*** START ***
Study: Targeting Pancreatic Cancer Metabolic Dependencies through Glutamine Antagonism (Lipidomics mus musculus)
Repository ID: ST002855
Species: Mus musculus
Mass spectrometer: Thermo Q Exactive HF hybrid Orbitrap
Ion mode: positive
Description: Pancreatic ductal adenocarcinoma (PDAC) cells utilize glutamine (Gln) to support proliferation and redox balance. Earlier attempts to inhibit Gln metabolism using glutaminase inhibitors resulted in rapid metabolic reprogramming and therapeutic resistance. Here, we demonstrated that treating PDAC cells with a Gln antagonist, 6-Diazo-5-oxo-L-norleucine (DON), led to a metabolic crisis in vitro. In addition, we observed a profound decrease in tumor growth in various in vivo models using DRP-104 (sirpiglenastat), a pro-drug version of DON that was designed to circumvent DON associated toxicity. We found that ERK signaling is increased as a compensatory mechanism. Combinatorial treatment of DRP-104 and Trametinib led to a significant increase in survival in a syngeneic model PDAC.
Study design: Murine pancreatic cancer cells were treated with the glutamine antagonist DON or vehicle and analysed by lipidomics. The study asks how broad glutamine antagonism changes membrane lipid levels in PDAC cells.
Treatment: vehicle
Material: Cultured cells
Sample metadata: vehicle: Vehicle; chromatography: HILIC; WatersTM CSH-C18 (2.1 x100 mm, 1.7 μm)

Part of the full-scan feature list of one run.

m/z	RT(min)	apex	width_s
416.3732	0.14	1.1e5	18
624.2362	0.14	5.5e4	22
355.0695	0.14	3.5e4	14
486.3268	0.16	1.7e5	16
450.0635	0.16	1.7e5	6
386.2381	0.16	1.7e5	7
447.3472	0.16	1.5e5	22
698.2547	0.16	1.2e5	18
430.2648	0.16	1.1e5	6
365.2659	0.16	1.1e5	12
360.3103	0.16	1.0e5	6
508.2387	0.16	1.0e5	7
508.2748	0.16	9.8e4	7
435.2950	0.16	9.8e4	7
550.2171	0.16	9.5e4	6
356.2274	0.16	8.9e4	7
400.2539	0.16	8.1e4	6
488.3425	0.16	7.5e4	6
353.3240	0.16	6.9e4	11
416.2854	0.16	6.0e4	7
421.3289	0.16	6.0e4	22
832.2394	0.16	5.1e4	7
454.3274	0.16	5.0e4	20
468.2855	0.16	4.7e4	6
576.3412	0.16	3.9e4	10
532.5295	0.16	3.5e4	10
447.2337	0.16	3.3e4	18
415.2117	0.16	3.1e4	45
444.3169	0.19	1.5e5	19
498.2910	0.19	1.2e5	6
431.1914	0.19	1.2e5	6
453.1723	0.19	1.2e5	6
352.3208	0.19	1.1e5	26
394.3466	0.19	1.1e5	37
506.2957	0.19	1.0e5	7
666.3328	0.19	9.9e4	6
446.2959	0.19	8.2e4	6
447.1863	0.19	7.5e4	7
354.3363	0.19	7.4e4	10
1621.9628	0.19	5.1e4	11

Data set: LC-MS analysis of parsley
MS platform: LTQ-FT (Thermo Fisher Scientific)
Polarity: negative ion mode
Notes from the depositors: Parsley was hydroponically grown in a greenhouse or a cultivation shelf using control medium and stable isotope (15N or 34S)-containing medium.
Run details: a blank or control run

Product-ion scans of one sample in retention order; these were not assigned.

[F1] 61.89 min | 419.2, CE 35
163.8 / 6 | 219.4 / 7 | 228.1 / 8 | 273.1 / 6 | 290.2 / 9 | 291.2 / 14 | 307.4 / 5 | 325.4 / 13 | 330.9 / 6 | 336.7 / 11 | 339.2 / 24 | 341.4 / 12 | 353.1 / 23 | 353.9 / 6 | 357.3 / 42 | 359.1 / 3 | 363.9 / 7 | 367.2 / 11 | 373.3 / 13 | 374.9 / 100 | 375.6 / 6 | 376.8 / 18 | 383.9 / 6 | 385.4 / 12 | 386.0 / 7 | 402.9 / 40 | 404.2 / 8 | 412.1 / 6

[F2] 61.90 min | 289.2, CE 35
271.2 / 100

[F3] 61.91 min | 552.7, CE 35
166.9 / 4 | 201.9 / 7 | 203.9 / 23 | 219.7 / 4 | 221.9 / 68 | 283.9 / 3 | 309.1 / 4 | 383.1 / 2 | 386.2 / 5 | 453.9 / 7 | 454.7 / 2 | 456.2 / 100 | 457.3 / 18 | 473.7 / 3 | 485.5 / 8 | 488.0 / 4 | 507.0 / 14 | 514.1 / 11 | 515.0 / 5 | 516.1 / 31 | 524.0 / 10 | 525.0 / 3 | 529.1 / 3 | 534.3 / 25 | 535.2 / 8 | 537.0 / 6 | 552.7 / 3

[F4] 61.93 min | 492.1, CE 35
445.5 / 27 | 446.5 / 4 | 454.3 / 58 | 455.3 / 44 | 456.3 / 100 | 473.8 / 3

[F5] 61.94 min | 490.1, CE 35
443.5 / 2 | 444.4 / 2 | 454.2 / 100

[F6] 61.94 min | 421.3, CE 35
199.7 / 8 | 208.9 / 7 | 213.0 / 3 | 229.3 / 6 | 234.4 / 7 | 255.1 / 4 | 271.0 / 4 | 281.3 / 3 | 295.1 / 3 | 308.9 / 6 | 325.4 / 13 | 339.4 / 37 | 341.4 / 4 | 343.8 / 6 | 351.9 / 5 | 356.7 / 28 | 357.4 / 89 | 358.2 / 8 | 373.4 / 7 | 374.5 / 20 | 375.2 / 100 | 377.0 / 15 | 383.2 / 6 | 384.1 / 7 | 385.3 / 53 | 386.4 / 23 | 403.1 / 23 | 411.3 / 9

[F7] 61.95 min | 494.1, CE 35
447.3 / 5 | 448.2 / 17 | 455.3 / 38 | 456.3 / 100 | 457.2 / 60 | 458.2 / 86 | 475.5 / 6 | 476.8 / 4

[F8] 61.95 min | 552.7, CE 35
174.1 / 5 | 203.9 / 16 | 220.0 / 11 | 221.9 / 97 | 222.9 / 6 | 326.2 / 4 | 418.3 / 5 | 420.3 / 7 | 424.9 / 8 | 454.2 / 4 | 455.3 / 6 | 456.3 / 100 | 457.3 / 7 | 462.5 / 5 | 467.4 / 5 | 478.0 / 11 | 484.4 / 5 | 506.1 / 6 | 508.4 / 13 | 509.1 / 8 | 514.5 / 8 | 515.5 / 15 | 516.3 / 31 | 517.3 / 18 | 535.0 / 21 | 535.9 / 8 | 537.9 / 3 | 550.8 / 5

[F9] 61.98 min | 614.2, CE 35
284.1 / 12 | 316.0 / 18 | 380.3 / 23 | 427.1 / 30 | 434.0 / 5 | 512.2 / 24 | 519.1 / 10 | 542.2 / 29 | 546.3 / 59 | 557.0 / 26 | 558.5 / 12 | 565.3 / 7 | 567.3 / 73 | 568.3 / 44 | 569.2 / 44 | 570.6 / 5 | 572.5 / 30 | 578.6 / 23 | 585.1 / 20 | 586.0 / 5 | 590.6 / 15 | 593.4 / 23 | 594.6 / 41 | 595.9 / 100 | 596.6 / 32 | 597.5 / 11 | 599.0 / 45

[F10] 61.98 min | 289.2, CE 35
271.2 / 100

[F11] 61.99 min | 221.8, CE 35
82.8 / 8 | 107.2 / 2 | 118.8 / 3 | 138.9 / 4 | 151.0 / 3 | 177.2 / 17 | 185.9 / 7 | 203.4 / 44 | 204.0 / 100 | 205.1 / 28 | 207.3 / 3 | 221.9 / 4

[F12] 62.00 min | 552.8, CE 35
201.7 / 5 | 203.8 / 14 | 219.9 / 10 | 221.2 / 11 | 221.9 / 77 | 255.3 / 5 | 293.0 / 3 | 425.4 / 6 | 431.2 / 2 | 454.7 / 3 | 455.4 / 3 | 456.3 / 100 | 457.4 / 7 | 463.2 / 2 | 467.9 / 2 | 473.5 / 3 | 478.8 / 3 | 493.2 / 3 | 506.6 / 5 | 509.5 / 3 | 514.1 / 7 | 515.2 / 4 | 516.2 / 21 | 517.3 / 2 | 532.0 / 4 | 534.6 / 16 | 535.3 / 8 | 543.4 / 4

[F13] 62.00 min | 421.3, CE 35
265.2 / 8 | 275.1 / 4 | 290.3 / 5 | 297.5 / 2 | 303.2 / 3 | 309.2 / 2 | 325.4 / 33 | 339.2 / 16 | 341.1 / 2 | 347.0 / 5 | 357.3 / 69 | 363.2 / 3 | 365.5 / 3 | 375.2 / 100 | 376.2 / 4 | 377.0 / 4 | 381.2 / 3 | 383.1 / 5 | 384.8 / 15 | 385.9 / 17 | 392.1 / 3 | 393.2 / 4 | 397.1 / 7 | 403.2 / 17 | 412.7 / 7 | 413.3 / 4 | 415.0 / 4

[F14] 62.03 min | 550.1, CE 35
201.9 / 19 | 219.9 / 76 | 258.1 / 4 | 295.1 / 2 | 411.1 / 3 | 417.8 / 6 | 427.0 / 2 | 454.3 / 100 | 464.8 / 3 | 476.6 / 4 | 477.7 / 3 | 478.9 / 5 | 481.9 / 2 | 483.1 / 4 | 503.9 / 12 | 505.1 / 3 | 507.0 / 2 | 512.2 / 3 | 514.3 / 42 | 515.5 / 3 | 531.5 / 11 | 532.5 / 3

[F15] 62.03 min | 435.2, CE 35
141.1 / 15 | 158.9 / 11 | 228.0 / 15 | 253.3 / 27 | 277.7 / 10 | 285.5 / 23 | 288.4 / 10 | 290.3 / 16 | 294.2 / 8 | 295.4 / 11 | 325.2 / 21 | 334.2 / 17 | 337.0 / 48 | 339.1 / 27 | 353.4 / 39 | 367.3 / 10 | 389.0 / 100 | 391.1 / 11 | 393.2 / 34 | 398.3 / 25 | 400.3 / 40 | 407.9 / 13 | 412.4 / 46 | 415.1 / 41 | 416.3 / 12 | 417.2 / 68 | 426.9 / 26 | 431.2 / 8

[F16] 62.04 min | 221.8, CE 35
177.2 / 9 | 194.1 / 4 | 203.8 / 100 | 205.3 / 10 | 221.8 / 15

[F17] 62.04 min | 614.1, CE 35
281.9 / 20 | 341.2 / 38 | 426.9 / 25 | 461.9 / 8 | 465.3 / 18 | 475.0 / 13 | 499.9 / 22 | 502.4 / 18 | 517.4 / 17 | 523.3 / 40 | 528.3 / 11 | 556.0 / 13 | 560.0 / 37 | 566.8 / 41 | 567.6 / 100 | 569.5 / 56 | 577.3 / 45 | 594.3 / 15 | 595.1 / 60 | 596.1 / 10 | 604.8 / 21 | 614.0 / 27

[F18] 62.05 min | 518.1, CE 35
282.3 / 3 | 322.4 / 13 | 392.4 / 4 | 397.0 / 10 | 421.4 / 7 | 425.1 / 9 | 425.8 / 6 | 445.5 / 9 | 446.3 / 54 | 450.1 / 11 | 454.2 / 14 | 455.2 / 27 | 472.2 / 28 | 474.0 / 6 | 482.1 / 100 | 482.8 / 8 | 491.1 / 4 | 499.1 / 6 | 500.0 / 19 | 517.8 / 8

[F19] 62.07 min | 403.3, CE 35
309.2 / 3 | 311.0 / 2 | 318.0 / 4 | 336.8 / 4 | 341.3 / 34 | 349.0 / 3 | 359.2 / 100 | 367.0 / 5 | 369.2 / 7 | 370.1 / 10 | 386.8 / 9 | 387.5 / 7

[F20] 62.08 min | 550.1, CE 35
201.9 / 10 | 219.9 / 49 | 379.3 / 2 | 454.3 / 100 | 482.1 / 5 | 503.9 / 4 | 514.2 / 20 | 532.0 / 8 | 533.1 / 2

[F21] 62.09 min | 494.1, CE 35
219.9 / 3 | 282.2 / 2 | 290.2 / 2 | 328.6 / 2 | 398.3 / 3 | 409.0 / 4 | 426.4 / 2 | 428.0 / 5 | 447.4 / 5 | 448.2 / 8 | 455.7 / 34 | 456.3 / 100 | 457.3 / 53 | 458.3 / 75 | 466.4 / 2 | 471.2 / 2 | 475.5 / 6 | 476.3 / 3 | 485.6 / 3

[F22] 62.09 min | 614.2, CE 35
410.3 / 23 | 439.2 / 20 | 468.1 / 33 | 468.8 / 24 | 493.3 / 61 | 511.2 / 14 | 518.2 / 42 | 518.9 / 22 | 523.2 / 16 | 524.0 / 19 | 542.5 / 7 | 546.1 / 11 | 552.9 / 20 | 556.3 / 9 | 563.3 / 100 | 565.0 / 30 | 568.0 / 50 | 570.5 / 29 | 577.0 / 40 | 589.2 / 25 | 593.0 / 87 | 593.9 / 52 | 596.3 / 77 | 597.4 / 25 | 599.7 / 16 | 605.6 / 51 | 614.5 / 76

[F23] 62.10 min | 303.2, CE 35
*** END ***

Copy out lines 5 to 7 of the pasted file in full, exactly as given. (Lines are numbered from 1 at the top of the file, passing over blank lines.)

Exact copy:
Ion mode: positive
Description: Pancreatic ductal adenocarcinoma (PDAC) cells utilize glutamine (Gln) to support proliferation and redox balance. Earlier attempts to inhibit Gln metabolism using glutaminase inhibitors resulted in rapid metabolic reprogramming and therapeutic resistance. Here, we demonstrated that treating PDAC cells with a Gln antagonist, 6-Diazo-5-oxo-L-norleucine (DON), led to a metabolic crisis in vitro. In addition, we observed a profound decrease in tumor growth in various in vivo models using DRP-104 (sirpiglenastat), a pro-drug version of DON that was designed to circumvent DON associated toxicity. We found that ERK signaling is increased as a compensatory mechanism. Combinatorial treatment of DRP-104 and Trametinib led to a significant increase in survival in a syngeneic model PDAC.
Study design: Murine pancreatic cancer cells were treated with the glutamine antagonist DON or vehicle and analysed by lipidomics. The study asks how broad glutamine antagonism changes membrane lipid levels in PDAC cells.